It is not enough in a Florida car accident lawsuit to prove the other party caused the accident. Plaintiffs must also show the accident either proximately caused his or her injuries or exacerbated a pre-existing condition.
Often, the issue of causation is obvious. If a person in a car accident sustains a serious head injury, there is usually no doubt the two are causally connected. However, there are some instances in which there were successive causes of negligence that might complicate causation. In other cases, a person may claim severe neck injuries as a result of an accident, and defendants may counter that the force of the crash could not have caused the alleged injuries for which plaintiff is seeking compensation.
How difficult a task this will be will depend on the individual facts of the lawsuit. In some cases, proving this element may require the testimony of an expert witness. This could be a biomechanical engineer who could attest that the dynamics of the crash could have caused the severity of injuries or a medical doctor who opines with reasonable medical certainty that it was the accident – and not some other factor – that caused the plaintiff’s injuries.
In the recent Florida car accident lawsuit of Maines v. Fox, Florida’s 1st District Court of Appeal, justices were asked to decide whether the trial court erred in limiting certain expert witness testimony and in awarding attorney fees to plaintiff based on defendant’s rejection of earlier offers for settlement. The court determined that while the trial court abused its discretion in limiting the testimony of defendant’s biomechanical engineer, the error was deemed harmless. However, with respect to attorney fees, the court determined the earlier proposals for settlement were ambiguous and therefore plaintiff could not collect attorney fees under F.S. 768.79.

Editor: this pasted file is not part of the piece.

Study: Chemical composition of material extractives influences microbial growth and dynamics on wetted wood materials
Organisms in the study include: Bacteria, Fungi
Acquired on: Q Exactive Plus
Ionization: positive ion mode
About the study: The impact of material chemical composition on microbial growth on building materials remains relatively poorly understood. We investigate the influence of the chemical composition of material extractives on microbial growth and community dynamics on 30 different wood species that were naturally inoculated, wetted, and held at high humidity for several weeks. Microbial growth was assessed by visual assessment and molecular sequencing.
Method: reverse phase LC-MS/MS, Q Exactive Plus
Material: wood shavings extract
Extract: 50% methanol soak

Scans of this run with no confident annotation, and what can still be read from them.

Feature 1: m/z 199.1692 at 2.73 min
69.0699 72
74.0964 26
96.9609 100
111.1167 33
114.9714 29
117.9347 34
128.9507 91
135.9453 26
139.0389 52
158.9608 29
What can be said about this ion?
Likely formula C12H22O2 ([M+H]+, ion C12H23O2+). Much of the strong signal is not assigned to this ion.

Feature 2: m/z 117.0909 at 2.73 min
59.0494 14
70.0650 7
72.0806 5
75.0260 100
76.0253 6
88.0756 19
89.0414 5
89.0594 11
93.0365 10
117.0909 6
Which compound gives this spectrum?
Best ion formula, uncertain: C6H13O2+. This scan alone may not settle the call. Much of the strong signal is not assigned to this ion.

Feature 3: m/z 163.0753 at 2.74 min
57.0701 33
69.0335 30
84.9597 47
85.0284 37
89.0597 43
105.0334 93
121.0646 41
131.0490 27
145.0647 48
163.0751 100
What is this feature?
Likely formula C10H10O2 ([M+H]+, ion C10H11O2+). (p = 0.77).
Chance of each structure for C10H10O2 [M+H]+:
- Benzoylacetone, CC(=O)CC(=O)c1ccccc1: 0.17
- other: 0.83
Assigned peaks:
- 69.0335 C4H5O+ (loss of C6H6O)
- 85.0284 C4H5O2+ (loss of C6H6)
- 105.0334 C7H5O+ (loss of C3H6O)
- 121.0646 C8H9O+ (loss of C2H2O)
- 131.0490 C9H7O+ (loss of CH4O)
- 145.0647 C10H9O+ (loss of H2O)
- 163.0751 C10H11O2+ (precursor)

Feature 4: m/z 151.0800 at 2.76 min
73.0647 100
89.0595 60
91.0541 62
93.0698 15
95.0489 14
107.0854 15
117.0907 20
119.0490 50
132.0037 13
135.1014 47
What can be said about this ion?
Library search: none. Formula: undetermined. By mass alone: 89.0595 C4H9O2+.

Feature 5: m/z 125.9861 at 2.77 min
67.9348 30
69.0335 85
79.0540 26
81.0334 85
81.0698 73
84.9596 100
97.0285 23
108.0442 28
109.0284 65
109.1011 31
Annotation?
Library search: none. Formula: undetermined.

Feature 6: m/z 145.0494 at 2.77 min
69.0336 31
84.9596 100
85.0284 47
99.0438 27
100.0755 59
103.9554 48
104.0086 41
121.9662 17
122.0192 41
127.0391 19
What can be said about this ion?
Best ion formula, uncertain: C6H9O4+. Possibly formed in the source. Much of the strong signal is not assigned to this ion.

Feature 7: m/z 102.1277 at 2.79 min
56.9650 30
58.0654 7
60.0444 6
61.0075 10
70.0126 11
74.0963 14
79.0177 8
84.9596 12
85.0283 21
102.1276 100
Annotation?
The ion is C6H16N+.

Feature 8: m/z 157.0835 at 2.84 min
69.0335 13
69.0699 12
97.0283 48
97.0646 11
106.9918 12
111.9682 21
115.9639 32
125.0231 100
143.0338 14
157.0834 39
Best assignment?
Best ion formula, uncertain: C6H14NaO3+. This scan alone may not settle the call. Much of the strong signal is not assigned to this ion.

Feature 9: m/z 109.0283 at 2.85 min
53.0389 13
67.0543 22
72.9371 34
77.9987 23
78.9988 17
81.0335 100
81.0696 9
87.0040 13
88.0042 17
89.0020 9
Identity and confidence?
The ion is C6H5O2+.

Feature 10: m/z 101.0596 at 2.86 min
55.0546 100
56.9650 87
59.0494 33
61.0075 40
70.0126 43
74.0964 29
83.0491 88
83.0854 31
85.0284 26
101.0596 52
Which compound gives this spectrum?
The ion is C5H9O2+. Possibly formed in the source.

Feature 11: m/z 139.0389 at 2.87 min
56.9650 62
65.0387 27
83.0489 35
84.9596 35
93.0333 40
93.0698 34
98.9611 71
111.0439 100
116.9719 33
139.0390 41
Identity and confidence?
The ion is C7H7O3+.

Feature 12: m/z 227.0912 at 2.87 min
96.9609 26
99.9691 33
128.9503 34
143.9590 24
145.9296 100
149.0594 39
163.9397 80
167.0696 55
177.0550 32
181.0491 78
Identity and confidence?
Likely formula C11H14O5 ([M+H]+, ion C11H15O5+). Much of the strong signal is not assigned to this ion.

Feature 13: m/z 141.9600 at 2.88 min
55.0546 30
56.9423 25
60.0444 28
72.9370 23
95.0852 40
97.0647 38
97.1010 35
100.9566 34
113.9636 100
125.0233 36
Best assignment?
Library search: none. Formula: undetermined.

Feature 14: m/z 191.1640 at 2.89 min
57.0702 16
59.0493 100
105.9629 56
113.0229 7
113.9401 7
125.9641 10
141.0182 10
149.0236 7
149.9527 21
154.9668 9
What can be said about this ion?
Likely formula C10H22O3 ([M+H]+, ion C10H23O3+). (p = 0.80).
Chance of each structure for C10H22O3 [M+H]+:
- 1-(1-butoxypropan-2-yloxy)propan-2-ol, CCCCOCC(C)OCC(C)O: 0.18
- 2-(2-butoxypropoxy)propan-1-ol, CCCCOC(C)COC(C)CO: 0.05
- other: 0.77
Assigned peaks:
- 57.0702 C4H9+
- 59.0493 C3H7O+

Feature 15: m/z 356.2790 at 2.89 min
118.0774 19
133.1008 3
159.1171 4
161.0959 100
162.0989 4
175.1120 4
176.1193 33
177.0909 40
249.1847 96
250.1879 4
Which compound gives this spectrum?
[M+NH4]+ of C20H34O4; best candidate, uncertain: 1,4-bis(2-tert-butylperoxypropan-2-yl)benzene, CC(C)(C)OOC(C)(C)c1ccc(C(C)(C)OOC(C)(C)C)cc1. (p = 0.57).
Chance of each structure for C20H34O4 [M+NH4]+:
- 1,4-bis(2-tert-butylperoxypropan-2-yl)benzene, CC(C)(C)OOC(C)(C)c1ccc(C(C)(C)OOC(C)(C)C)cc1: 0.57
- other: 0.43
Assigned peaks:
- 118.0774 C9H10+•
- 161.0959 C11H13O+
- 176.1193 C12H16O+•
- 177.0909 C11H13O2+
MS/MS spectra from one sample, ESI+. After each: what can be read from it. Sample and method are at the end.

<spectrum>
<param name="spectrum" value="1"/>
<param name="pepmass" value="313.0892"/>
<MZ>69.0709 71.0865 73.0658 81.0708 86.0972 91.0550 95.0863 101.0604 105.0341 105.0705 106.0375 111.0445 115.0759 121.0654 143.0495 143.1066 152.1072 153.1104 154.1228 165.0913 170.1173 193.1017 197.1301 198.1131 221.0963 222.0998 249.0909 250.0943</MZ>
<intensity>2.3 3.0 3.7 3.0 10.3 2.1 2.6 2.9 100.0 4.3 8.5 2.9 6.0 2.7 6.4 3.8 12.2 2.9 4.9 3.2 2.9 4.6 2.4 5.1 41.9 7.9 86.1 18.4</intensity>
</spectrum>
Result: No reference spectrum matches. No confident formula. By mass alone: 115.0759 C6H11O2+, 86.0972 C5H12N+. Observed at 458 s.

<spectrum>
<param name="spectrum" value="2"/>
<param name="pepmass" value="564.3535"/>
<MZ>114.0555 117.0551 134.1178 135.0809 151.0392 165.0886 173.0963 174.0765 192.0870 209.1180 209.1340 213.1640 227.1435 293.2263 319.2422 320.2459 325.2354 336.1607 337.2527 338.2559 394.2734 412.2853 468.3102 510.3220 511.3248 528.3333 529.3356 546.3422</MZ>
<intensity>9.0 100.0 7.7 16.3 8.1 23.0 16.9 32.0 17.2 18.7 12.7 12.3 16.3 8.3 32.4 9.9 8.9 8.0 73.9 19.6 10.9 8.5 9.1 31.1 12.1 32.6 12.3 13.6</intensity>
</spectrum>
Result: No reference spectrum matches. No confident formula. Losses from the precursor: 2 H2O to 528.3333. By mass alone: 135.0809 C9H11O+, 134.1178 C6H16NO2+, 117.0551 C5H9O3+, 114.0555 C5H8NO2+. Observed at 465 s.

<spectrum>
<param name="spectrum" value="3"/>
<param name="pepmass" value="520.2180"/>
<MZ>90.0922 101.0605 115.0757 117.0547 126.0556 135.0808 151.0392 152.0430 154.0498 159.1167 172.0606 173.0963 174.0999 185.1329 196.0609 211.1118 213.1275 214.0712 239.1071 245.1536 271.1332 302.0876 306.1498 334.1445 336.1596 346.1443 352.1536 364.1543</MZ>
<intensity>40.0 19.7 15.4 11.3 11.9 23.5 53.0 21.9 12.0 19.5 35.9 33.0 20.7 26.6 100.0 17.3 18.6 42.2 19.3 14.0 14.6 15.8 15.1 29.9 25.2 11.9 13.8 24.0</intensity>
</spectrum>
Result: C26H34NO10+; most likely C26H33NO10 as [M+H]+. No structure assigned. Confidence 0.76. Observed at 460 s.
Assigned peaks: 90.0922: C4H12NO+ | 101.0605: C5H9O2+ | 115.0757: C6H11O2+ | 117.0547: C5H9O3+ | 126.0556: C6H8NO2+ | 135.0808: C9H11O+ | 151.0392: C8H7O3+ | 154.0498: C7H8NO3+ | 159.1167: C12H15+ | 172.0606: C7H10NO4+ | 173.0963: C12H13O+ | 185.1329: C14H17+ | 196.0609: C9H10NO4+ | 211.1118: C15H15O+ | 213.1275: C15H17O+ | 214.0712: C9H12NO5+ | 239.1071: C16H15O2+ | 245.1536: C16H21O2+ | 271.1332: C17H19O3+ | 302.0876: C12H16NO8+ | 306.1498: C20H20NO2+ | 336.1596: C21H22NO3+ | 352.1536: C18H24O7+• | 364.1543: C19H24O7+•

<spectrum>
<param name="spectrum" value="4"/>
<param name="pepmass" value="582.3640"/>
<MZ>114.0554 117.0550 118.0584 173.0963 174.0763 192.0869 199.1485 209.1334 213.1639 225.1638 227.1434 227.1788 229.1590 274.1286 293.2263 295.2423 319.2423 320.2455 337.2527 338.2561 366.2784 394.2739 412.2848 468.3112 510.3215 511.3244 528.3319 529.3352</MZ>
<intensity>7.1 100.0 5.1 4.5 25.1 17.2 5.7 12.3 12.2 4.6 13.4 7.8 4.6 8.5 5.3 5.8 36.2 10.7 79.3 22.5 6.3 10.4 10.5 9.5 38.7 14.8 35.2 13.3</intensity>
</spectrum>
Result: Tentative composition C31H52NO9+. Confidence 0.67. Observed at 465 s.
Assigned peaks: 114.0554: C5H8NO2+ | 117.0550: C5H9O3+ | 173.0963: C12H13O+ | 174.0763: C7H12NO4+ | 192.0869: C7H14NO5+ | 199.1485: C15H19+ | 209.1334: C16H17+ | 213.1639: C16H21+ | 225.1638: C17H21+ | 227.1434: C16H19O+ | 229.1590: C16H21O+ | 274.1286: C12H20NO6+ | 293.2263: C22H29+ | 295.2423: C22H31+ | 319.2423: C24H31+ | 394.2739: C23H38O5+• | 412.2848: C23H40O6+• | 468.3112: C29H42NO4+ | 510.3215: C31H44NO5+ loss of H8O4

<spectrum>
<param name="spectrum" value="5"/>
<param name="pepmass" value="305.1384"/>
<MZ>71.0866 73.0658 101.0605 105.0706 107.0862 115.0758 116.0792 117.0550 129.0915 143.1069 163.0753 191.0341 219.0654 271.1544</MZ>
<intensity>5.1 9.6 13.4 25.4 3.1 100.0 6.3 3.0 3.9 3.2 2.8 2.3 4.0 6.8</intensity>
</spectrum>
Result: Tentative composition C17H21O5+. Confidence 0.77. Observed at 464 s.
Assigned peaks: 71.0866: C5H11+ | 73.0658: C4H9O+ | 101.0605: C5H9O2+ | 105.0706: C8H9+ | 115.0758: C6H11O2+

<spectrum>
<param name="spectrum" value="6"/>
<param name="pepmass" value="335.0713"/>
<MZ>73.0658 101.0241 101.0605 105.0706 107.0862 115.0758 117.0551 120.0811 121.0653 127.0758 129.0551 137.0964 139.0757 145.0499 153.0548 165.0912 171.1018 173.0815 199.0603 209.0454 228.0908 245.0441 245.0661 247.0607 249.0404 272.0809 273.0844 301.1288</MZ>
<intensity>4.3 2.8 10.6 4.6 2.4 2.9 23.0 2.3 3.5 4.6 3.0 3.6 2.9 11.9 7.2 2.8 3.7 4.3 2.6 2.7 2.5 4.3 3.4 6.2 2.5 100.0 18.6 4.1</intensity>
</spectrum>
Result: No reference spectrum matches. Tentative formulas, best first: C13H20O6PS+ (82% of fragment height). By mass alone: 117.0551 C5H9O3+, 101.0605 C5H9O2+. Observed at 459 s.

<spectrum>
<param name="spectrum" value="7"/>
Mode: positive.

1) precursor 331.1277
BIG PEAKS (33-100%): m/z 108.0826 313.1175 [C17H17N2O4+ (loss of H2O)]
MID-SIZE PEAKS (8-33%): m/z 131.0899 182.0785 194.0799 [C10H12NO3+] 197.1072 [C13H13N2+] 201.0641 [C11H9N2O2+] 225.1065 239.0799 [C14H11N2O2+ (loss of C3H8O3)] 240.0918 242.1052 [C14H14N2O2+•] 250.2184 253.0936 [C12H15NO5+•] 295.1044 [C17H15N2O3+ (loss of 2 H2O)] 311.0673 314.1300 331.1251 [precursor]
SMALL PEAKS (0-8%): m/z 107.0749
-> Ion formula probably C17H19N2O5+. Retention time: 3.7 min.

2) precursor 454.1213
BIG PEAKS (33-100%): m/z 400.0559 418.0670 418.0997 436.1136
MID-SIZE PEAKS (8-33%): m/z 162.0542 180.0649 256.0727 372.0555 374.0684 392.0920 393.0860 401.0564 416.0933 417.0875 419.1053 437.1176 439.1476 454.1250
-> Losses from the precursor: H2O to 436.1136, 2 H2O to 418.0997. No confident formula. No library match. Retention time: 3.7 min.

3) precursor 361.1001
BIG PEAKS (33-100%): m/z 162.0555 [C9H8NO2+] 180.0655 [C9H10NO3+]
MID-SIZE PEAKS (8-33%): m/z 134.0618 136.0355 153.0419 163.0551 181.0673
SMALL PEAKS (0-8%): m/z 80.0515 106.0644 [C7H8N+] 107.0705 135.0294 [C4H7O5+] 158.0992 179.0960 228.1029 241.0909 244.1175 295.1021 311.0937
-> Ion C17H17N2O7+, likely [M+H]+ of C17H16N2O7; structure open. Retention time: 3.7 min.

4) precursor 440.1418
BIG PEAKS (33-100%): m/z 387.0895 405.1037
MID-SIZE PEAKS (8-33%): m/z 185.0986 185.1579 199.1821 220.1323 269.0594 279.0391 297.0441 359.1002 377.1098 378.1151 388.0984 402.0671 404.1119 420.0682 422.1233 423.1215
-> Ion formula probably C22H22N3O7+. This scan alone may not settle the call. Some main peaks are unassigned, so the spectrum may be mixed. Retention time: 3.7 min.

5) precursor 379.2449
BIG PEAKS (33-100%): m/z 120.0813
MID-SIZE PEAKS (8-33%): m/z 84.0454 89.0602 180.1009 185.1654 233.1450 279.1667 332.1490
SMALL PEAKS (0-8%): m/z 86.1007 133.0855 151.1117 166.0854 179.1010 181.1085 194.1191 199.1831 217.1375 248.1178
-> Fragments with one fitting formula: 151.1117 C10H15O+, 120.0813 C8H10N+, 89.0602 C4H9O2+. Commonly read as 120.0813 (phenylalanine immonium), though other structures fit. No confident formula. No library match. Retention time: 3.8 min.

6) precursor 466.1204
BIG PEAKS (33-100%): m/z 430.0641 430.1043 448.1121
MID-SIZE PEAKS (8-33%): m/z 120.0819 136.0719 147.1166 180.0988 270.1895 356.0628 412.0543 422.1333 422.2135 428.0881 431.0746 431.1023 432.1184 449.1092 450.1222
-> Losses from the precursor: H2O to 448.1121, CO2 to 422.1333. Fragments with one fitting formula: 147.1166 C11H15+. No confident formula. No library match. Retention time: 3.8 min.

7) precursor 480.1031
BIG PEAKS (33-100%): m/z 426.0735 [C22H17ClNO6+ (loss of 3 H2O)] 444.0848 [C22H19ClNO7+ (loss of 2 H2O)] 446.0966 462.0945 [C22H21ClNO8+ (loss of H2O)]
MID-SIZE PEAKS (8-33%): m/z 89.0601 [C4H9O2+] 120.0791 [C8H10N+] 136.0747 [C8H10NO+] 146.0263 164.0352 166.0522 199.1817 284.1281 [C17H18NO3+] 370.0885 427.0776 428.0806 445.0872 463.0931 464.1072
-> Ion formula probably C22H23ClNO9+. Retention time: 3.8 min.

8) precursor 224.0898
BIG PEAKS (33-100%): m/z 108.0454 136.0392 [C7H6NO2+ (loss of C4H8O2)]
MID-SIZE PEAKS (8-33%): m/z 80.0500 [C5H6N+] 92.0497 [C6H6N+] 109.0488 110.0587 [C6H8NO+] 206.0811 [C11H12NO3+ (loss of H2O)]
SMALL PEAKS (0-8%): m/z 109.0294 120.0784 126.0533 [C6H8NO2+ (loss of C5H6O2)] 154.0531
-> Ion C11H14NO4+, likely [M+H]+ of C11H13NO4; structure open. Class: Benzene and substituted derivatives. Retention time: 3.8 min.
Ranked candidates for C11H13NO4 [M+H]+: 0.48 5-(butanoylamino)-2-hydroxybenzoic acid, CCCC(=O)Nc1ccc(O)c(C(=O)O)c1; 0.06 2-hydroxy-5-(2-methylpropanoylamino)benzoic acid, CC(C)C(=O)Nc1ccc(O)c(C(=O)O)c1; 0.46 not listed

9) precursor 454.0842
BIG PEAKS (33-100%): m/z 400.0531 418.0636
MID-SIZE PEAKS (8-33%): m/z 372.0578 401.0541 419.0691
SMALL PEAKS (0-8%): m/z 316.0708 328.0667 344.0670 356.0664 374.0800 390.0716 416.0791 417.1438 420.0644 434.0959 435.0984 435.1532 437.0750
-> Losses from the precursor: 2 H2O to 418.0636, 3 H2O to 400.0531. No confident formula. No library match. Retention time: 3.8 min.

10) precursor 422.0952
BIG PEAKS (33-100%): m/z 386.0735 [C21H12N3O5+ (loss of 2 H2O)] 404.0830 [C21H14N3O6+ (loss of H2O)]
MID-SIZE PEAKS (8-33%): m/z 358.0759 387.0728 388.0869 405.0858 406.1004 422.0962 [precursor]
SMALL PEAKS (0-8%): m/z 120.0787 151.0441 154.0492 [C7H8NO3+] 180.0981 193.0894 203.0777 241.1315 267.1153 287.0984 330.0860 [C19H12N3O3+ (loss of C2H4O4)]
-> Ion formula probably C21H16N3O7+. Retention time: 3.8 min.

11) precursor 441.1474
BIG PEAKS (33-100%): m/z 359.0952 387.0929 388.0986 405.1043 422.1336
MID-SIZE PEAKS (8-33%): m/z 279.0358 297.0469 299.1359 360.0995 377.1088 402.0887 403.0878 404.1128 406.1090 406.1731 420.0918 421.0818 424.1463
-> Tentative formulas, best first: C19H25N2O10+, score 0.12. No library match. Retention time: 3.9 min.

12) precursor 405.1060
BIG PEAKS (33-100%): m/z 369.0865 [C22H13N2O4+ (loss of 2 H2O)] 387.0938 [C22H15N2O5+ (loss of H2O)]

According to court records, defendant ran a red light and struck two cars, including one driven by plaintiff.
The injured woman later filed a car accident lawsuit against the driver and his father, the latter of whom she alleged was vicariously liable as owner of the vehicle. She claimed permanent injury that required neck surgery as a direct result of the accident.
Defendants admitted they were liable for the crash, so the sole issue at trial was the issue of causation and the need for surgery. That is, was the accident really so severe as to cause plaintiff’s reported injuries?
Both sides presented expert witness testimony concerning causation of the injury and the need for surgery. Plaintiff presented her treating chiropractor as well as the surgeon who performed neck surgery on her, who also was a biomedical engineer who had specialized knowledge of the effect of external forces on the human spine. Both doctors asserted plaintiff suffered permanent neck injury and the accident as the cause.
Defendant also presented two expert witnesses, including a medical doctor and a biomechanical engineer/ medical doctor. Both these physicians asserted the accident could not have caused plaintiff’s injury – at least not to the severity she alleged.
Plaintiff challenged the testimony of the biomechanical engineer, arguing he had improperly “bridged” the fields of medicine and biomechanics. The trial court agreed and barred his testimony.
Plaintiff reportedly extended two offers of settlement prior to trial, but the defense did not respond. Defense would later say the offers were ambiguous.
The case went to trial and plaintiff prevailed, with jurors awarding her $144,000 in compensation. The court also awarded plaintiff attorney’s fees on the grounds her earlier offers of settlement had been rejected.
Defense appealed. The appellate court ruled that while the trial court was wrong to limit the testimony of the biomechanical engineer, the error was harmless because the facts to which he would have testified were entered into evidence by other means. However with regard to attorney’s fees, because plaintiff’s previous settlement agreements were ambiguous, they did not comply with Florida statute and thus should not be awarded. That means plaintiff will have to pay attorney’s fees out of the damage award collected.
If you have been injured in an accident, contact the Hollander Law Firm at 888-751-7777 for a free and confidential consultation. There is no fee unless we win.
Maines v. Fox, May 3, 2016, Florida’s First District Court of Appeal
More Blog Entries:
GEICO v. Macedo – Insurer to Pay Attorney’s Fees After Florida Car Accident Verdict, May 9, 2016, Naples Car Accident Lawyer Blog